Fast forward some number of months. Now you’ve got a founder or a team expressing surprise that the solution and experience that satisfies one cohort doesn’t satisfy another. In my experience, there are differences in the required outcome (how many ancillary and follow-on problems must be solved) as well as the appropriate experience.

    To me, it goes back to understanding the marketplace well enough to distinguish innovators from early adopters from early majority. Have the discipline to niche down before scaling up.

    • I think calling it a “Minimum Viable Product” is fine… it’s not the name or even the concept that’s bad. It’s that many “startup” founders hear what they want to hear. Don’t blame the concept, blame the people that implement it wrong. I’m tired of that narrative.

      Also, you talk a lot about building products – makes sense given what you do – but I think it’s essential for startups to not have a product-centric view of the world but instead to build a business around helping customers achieve their Desired Outcome.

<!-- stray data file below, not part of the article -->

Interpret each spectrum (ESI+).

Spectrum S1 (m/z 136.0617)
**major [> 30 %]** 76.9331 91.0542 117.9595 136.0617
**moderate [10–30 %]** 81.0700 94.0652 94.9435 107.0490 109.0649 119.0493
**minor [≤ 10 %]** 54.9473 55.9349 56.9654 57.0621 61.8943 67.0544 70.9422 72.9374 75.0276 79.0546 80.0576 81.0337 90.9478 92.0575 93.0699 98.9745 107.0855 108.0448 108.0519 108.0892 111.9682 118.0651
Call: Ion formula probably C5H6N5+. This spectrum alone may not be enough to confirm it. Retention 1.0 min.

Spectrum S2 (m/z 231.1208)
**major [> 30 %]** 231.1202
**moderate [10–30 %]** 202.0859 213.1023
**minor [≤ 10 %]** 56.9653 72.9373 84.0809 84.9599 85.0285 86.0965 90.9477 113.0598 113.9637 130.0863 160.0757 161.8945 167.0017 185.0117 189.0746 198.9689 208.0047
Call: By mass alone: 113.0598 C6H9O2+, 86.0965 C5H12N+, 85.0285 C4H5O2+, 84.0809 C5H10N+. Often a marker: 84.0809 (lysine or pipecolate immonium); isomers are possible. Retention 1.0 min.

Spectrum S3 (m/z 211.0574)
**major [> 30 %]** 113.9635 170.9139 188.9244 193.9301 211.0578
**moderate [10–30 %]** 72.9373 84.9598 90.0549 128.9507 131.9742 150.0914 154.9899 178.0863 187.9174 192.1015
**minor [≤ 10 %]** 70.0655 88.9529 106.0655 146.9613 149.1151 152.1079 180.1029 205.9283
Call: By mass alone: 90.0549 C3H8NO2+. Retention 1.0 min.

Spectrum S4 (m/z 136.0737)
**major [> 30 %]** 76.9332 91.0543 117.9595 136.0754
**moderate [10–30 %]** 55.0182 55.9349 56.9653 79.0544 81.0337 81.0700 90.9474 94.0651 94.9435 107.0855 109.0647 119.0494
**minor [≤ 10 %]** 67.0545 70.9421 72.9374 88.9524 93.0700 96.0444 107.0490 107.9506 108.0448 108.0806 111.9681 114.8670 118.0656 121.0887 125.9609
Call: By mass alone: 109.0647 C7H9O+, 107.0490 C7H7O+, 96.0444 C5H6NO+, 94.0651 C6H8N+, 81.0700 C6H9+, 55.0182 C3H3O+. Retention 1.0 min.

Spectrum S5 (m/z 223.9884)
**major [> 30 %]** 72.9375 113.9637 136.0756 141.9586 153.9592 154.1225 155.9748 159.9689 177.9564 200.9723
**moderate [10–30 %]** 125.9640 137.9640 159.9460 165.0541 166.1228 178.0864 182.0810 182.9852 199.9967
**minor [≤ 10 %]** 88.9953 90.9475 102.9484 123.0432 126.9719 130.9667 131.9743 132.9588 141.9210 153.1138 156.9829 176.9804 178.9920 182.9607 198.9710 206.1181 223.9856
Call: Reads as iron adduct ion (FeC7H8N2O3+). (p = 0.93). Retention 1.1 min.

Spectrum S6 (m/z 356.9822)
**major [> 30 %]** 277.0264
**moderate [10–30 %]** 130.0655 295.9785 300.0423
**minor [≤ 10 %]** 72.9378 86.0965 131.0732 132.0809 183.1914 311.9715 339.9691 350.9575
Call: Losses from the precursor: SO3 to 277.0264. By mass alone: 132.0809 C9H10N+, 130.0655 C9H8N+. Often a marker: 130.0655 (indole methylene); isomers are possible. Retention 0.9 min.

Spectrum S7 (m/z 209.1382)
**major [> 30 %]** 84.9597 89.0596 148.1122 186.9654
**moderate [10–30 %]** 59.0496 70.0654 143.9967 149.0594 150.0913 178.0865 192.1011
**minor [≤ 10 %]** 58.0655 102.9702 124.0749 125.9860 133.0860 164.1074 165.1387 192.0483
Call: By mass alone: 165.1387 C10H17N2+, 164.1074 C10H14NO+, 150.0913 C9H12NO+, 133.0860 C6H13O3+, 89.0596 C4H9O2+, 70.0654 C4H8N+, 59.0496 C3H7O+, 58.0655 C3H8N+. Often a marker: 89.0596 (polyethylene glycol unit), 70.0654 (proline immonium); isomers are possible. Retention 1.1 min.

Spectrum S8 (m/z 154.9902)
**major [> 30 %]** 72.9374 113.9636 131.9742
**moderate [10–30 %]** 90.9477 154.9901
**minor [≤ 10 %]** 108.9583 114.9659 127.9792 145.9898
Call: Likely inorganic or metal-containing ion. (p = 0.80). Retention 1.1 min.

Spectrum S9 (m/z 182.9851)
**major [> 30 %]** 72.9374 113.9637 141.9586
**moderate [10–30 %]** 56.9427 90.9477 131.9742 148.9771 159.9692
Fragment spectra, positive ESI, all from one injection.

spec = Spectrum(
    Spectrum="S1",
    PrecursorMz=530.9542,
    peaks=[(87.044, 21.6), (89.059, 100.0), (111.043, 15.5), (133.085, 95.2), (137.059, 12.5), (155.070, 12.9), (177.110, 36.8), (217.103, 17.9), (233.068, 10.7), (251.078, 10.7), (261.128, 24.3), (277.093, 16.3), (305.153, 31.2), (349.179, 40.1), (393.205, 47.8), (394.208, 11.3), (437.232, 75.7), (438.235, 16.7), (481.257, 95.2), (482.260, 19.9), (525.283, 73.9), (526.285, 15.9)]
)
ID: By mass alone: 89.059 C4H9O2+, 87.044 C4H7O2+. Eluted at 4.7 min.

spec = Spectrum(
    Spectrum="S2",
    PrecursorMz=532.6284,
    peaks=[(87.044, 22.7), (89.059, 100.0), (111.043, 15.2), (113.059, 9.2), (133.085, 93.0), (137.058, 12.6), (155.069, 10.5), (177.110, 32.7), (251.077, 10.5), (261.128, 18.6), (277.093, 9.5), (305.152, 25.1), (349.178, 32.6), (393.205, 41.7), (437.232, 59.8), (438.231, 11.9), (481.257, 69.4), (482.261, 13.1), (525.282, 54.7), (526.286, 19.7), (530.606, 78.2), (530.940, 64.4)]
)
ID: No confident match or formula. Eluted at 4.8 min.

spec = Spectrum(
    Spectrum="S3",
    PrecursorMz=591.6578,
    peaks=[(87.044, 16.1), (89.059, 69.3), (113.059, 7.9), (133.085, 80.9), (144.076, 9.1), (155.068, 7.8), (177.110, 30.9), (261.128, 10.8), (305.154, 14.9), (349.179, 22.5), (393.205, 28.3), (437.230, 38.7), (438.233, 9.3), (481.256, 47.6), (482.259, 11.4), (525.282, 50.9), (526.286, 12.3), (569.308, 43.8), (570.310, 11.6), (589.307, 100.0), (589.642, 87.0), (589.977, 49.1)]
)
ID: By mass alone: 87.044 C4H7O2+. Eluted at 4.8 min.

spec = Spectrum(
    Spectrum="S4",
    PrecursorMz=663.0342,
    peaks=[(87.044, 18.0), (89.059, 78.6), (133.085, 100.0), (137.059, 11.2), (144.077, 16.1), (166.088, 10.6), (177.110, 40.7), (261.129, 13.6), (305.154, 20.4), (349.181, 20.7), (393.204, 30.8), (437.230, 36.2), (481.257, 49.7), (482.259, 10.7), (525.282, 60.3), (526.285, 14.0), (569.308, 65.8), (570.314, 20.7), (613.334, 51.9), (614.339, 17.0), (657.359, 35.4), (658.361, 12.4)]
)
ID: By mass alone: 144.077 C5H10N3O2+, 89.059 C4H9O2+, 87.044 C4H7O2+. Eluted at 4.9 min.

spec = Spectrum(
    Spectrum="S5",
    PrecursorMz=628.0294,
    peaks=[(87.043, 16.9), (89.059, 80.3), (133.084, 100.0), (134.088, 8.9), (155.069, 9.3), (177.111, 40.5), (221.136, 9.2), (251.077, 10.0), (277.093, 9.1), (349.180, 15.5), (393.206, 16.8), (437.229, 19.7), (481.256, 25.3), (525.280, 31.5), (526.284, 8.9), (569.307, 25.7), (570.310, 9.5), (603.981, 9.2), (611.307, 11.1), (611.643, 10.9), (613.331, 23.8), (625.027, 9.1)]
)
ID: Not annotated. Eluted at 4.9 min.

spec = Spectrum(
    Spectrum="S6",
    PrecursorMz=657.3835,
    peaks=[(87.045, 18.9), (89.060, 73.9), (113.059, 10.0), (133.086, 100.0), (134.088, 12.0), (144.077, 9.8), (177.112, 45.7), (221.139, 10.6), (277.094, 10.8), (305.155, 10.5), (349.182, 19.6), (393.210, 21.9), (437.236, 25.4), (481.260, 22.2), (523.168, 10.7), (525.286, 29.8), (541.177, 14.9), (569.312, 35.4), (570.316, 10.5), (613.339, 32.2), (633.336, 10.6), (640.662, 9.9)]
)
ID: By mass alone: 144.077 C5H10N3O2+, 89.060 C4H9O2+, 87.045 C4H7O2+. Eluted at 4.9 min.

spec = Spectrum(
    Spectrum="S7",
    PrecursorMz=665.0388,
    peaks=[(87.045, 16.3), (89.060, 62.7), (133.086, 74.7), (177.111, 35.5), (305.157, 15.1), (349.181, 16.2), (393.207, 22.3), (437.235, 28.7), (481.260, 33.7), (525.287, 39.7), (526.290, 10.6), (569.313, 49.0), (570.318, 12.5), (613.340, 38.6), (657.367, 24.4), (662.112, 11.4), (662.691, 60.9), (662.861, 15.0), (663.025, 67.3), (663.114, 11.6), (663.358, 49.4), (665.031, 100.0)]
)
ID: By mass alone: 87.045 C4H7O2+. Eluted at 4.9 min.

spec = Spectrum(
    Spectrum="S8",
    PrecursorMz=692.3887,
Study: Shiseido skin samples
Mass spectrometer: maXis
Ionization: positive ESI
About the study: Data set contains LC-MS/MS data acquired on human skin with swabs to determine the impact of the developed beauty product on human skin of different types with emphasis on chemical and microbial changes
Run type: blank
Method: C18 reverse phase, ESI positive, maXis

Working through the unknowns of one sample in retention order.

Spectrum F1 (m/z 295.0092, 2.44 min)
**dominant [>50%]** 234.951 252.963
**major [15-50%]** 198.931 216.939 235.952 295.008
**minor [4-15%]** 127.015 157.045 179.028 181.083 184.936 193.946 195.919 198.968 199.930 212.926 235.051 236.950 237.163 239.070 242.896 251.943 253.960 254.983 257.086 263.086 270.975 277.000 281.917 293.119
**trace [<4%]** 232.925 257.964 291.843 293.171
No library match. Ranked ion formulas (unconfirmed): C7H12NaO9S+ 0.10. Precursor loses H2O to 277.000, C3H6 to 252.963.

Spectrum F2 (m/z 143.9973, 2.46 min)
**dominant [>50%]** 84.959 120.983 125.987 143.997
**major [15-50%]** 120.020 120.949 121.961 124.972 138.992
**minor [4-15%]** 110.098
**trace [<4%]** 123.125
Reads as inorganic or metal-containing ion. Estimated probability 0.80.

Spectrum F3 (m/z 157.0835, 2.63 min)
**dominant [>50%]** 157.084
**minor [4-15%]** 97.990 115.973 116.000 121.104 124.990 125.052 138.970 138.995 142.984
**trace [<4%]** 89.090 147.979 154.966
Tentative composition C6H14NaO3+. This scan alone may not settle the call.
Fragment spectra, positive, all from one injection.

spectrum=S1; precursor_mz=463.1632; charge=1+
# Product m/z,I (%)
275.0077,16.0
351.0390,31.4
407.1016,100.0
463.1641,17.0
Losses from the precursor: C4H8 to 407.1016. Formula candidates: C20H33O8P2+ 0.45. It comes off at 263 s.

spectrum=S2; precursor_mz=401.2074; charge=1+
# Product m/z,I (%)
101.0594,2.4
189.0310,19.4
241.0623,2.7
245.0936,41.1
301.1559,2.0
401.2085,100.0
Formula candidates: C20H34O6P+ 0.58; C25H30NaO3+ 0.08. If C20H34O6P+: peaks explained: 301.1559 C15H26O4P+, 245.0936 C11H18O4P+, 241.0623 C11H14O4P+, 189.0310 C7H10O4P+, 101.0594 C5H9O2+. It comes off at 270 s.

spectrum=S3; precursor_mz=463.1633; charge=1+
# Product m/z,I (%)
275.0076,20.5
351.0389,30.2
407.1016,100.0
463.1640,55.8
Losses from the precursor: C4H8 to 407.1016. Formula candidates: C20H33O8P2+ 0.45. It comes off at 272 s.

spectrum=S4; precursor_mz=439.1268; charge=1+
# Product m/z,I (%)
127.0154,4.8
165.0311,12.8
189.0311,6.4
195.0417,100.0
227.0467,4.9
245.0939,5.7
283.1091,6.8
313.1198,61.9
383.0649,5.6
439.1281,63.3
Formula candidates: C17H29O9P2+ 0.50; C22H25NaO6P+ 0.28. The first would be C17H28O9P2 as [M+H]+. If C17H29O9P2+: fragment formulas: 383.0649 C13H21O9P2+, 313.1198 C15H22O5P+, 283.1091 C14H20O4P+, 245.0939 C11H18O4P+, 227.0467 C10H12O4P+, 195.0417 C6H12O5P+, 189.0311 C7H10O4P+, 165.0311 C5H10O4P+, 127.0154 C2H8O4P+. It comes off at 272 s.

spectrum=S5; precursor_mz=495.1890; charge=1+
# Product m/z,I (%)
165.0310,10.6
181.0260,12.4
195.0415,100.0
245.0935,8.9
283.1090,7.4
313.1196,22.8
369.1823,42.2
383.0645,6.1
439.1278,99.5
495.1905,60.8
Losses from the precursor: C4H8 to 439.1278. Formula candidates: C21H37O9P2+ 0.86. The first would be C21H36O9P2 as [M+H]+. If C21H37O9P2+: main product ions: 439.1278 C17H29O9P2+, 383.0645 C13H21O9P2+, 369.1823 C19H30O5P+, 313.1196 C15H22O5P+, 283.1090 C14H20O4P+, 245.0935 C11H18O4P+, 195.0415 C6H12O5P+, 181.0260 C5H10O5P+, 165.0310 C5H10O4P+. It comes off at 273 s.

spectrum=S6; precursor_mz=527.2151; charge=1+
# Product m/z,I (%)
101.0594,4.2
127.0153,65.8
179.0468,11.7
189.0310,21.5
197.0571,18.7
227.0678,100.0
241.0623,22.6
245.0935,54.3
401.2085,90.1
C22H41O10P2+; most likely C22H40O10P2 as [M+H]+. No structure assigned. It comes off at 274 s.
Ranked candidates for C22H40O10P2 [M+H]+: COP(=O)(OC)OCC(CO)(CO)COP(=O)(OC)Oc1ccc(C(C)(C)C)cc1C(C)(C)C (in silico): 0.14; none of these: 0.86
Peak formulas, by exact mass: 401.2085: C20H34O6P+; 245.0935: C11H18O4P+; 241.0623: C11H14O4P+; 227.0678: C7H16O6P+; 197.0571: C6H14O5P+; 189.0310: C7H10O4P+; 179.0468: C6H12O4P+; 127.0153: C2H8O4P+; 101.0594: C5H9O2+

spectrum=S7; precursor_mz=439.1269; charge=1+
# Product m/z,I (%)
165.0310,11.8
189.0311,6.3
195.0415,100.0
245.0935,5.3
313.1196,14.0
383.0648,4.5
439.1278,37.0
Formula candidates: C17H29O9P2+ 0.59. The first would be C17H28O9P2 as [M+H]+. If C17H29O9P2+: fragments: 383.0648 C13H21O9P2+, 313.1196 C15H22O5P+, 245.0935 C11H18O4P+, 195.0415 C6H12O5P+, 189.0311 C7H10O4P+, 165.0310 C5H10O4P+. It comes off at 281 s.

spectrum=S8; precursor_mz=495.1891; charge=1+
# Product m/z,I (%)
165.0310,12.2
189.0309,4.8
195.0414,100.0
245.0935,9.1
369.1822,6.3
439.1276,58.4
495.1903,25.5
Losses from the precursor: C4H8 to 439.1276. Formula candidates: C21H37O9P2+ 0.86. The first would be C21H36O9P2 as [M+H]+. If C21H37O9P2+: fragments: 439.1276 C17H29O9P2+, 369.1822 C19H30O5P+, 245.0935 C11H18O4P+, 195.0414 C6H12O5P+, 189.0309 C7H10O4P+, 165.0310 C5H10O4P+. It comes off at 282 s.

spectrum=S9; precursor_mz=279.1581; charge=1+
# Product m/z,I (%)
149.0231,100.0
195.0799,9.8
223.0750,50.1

In fact, keeping Desired Outcome in mind will avoid any of the MVP misinterpretations that might exist meaning we can stop vilifying that concept.

  2. Matthew Goodman says:

    Hi Lincoln,
    Love your work and the content of this article.
    ‘Desired Outcome’ as you have expressed it sounds a lot like Customer Satisfaction, a concept obviously explored and modelled rigorously by industry and academia alike.
    For those interested in some of the more prominent modelling in these area, I’d recommend such theories as the The Disconfirmation of Expectations Model, The GAP Model of Service Quality and The Kano Model of Customer Satisfaction. Adapting these to your industry and business model/stage/capabilities is obviously key.